Inside Linebackers

Alignment: 5 yard deep over the DT.

Assignment: Cross read the opposite wingback

If the cross wingback goes in motion:

Blitz C gap, wreck havoc, stay low and find ball.

If the cross wingback blocks down:

Drag the anchor and slow pursue looking for cutback right back at you.

If the cross wingback delays

Look for Reverse/Spin to your wingback coming right back at you. Blitz C gap and wreck havoc.

If you can, get a read on direction of the pulling OL helmets, they will take you to the play.


 The MIKE/DOG can play a vital role in disrupting this offense.

As the MIKE, he plays B gap to B gap, disrupting everything in his path.  He will put a stop to the FB running plays and the Wingback on the cutback.  MIKE will need to see the field and learn to read the pulling O-lineman’s helmets.

As the DOG, he might not make one play all night but he is vital to the defense. The DOG plays head up on the center and cuts low through the knee of the center to the play side A gap.  We want the DOG to be as disruptive as humanly possible to the pulling lineman and backs. We determine play side by motion, best back, or tendencies.  He rips through the center trying to get into the backfield.  Depending on their blocking scheme he may come untouched into the backfield. Most likely he will be double teamed.  Minimally, he needs to impede the pulling OG/OT.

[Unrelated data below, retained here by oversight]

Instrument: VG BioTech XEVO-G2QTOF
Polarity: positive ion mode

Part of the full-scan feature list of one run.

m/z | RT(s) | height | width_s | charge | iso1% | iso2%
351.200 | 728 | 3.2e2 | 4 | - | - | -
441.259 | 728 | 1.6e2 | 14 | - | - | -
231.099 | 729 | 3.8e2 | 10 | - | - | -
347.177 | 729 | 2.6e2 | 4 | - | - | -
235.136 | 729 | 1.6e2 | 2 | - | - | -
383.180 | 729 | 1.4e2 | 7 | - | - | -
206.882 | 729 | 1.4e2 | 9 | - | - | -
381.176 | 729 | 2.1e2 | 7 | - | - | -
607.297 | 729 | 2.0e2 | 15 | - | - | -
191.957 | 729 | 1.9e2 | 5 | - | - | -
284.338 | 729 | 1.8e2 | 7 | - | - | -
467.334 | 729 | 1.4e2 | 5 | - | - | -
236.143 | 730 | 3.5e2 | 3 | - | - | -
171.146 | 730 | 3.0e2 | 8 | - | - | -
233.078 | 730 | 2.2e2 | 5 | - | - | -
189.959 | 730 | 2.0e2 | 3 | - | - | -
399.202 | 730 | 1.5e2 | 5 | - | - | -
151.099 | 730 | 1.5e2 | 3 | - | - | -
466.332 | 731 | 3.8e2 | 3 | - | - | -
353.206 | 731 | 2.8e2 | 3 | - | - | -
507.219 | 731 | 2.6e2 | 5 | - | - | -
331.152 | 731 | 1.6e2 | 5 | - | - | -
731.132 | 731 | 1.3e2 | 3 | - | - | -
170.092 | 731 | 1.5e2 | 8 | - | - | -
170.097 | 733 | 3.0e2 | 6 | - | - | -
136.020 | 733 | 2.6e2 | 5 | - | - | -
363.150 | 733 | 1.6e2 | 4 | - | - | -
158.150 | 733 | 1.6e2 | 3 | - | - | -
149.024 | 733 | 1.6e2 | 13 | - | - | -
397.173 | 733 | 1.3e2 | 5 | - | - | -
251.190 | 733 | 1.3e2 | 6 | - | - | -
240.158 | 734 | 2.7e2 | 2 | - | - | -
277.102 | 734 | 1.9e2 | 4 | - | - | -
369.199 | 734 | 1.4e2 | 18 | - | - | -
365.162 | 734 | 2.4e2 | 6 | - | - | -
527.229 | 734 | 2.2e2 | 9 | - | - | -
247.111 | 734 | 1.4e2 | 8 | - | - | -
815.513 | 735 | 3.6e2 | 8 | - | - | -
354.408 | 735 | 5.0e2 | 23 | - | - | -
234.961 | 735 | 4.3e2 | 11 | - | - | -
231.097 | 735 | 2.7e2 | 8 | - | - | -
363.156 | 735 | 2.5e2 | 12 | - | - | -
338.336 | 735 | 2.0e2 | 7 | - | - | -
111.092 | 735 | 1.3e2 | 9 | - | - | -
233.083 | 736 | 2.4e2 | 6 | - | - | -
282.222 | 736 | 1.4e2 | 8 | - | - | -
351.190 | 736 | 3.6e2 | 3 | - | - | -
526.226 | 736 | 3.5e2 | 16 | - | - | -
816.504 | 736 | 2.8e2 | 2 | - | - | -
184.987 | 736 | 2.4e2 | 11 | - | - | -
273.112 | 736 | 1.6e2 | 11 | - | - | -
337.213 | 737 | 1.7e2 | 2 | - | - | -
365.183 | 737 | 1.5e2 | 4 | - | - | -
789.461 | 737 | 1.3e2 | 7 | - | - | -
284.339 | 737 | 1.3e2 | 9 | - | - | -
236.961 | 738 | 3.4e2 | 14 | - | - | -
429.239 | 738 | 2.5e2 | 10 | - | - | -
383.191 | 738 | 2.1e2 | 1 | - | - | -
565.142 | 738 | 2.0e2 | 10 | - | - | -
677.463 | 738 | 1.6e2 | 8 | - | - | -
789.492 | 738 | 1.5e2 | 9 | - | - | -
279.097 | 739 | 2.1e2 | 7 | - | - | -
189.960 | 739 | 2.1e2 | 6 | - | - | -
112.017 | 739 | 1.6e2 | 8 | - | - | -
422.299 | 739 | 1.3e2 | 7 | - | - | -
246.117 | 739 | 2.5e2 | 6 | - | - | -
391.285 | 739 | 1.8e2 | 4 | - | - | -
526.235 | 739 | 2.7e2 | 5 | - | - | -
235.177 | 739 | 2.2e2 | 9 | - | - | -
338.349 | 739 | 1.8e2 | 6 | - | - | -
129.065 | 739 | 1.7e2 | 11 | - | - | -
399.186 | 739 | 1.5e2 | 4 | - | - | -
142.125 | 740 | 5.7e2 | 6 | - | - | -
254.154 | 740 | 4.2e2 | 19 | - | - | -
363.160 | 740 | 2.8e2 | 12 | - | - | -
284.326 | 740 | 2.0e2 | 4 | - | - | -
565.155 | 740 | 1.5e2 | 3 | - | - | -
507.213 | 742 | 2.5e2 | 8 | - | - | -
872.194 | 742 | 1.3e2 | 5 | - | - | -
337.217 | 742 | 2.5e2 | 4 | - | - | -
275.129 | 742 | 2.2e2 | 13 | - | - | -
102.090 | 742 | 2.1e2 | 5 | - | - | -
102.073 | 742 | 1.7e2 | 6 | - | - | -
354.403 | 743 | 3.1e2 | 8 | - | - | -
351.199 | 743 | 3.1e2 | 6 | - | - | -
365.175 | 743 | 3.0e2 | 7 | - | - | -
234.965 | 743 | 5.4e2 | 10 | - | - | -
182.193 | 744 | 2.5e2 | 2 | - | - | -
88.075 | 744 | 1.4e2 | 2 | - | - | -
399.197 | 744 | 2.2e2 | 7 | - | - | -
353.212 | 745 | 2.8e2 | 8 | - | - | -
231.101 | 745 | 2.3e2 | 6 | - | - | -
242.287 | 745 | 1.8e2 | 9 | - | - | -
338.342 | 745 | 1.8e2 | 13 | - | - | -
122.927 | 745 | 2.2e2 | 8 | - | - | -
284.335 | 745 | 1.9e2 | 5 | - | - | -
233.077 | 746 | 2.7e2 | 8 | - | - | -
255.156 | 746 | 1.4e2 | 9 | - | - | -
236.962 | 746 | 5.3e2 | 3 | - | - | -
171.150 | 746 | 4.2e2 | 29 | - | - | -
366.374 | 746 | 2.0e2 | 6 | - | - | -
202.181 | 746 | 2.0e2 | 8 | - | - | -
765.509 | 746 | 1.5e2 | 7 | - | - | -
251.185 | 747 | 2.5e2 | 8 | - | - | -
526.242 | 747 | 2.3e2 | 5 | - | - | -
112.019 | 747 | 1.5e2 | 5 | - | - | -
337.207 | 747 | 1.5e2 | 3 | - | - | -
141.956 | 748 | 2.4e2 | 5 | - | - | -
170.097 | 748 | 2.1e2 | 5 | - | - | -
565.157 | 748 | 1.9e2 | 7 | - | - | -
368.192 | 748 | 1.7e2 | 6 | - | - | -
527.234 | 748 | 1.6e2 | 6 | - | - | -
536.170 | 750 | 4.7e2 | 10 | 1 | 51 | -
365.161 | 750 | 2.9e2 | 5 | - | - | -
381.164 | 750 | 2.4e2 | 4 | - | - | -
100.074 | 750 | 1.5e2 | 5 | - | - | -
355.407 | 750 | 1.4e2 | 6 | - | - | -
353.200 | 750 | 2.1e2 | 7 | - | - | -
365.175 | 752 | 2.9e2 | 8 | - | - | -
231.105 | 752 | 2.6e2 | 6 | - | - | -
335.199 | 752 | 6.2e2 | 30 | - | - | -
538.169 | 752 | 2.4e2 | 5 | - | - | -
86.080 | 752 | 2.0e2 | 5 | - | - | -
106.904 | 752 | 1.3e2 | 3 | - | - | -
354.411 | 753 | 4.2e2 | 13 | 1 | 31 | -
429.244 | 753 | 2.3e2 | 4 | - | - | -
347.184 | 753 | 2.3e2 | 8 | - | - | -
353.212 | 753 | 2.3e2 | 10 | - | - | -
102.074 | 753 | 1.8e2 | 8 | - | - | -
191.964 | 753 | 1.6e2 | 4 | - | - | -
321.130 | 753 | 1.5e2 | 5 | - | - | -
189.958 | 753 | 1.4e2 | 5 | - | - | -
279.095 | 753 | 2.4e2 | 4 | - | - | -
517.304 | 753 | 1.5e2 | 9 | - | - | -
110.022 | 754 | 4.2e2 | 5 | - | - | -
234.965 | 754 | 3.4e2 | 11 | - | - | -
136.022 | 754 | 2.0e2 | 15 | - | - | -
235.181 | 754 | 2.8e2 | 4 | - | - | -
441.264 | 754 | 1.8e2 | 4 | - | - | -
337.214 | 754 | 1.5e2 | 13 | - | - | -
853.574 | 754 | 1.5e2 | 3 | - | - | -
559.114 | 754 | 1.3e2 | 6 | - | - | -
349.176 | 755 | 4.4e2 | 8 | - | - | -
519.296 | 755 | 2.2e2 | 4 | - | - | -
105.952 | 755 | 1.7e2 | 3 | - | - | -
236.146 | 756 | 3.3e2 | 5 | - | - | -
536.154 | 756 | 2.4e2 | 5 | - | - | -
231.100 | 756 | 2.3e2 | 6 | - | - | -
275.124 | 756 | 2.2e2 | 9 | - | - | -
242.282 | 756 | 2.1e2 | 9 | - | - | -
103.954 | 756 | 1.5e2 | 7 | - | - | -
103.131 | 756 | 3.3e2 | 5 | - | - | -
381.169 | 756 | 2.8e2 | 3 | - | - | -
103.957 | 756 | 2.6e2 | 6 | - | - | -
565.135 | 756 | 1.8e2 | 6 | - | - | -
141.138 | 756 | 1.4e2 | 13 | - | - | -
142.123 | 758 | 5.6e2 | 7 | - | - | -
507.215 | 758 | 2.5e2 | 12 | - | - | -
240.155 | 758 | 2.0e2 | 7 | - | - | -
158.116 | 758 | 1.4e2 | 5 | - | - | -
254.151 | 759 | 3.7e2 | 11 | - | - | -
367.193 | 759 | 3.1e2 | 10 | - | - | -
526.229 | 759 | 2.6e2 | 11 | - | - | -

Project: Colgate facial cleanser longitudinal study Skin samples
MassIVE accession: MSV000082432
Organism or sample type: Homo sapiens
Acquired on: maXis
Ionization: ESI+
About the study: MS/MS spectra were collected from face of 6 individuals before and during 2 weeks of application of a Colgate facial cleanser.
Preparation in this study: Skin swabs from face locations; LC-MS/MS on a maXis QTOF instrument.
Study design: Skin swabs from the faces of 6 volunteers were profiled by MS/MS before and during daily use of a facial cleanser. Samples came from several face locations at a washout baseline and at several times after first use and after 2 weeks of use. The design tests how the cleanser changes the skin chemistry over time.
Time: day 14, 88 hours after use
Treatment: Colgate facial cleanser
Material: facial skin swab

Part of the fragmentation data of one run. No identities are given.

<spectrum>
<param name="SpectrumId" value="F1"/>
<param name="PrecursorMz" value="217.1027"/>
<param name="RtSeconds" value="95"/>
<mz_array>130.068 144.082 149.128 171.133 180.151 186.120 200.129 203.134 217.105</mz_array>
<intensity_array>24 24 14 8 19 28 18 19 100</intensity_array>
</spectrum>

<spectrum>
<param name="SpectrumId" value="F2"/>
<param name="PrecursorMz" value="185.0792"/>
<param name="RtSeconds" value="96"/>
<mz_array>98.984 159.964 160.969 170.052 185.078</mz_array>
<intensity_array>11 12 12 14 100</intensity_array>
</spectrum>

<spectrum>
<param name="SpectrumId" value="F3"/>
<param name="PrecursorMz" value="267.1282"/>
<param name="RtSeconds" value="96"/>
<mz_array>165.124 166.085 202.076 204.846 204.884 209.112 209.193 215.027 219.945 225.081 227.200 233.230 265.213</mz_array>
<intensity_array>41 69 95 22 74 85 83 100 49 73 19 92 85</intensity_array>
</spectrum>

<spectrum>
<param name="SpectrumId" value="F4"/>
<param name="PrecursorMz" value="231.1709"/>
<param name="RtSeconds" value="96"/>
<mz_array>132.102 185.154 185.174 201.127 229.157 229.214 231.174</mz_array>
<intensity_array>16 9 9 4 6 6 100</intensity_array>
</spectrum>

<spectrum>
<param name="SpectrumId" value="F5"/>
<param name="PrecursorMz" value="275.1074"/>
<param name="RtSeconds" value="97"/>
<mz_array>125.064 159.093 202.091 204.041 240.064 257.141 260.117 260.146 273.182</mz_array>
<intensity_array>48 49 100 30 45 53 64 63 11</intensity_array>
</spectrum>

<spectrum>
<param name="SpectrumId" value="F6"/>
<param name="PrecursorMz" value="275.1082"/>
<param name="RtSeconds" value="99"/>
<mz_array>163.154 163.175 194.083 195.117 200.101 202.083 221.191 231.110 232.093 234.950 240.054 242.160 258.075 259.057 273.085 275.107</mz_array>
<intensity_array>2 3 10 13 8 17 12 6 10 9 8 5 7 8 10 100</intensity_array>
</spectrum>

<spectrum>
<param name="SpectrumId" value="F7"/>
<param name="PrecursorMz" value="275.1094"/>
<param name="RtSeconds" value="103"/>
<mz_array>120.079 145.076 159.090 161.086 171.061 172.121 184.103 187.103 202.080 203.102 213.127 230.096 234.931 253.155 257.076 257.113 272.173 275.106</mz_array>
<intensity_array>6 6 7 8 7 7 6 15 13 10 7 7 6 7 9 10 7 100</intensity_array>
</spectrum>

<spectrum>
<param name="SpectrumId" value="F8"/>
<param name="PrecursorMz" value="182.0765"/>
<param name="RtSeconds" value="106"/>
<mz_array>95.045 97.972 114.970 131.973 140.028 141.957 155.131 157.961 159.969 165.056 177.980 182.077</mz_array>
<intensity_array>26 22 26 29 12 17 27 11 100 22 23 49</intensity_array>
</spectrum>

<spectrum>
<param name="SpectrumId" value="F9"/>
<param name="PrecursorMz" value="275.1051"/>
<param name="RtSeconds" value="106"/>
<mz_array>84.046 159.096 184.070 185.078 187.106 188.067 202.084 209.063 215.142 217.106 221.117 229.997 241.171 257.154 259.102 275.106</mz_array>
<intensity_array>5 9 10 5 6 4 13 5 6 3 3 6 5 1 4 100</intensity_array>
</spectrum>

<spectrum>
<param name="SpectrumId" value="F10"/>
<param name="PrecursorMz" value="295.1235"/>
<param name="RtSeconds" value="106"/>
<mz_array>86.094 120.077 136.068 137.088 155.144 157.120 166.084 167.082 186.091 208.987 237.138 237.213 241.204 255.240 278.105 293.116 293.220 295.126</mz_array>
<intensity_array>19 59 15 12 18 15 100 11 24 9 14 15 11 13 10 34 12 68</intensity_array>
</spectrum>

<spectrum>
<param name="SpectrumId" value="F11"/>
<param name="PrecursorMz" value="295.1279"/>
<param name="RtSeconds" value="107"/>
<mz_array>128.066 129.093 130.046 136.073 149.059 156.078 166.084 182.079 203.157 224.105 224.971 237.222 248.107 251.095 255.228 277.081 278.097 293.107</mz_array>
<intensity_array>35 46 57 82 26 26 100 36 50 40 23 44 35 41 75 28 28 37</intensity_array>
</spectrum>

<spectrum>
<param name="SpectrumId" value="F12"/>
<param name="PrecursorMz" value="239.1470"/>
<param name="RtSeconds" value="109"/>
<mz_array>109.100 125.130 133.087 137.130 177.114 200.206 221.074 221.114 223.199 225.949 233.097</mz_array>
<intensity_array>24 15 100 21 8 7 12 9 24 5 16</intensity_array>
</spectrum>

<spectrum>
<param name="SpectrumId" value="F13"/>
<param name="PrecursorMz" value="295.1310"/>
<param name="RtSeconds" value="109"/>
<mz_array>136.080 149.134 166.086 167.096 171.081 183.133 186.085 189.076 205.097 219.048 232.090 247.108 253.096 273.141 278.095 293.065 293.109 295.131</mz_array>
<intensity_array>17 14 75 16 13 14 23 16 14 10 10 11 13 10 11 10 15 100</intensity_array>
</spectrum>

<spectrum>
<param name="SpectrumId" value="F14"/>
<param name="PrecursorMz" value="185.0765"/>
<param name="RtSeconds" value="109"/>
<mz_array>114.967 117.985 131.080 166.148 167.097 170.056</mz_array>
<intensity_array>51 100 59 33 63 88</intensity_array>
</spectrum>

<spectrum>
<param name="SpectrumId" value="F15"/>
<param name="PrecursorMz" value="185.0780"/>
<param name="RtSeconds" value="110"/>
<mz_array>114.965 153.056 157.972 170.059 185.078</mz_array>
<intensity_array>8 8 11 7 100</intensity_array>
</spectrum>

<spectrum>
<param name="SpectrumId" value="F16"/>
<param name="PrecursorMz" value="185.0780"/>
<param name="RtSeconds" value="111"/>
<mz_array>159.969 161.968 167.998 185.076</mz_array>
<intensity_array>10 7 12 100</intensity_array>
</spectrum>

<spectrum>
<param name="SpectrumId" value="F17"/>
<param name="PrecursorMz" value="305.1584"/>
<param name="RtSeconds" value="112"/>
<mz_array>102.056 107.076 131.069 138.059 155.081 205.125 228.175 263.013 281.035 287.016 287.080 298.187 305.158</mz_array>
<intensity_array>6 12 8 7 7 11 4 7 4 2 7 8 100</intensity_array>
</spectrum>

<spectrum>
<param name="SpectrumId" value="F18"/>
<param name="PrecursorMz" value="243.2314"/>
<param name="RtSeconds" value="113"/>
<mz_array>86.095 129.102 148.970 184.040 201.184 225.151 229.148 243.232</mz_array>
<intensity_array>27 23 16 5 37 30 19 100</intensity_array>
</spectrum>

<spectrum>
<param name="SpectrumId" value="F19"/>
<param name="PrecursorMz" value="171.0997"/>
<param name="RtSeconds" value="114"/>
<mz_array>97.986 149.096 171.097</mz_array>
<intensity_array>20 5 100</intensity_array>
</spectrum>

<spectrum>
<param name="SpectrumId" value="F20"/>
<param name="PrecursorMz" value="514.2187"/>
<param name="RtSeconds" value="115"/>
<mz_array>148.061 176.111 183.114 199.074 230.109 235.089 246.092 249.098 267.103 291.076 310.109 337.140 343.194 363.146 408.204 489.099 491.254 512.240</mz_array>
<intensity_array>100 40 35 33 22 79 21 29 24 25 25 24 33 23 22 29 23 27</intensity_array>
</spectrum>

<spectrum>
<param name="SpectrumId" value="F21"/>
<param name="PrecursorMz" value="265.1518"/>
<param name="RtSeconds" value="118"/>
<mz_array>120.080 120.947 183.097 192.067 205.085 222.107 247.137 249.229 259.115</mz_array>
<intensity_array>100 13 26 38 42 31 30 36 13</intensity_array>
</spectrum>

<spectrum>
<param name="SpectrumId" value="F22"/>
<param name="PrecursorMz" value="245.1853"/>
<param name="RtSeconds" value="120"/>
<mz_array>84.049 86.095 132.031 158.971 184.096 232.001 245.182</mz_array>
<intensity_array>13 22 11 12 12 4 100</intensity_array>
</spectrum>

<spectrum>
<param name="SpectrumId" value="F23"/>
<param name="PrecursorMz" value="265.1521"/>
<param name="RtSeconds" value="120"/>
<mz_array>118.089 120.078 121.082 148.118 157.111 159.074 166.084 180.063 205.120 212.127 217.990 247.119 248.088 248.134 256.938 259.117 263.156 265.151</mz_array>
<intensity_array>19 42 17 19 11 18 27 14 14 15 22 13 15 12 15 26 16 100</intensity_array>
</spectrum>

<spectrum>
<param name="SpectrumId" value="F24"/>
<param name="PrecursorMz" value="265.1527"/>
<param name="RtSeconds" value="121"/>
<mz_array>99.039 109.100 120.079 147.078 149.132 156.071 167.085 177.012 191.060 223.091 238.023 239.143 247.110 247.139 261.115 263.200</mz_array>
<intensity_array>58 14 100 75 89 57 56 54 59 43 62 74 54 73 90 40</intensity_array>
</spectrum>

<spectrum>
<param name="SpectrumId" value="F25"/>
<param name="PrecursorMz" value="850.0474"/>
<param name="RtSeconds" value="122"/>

The OLB are the key tackler’s in this defense.  We want to funnel everything outside of the alleys in which they want to run. The design and strength of the play is inside behind a wall of blockers, so any back running outside is by himself , defeating the purpose of the play. The OLB uses a OLE’ technique, like a bull fighter, avoiding all contact.

The OLB needs to read the motion of the wing to their side.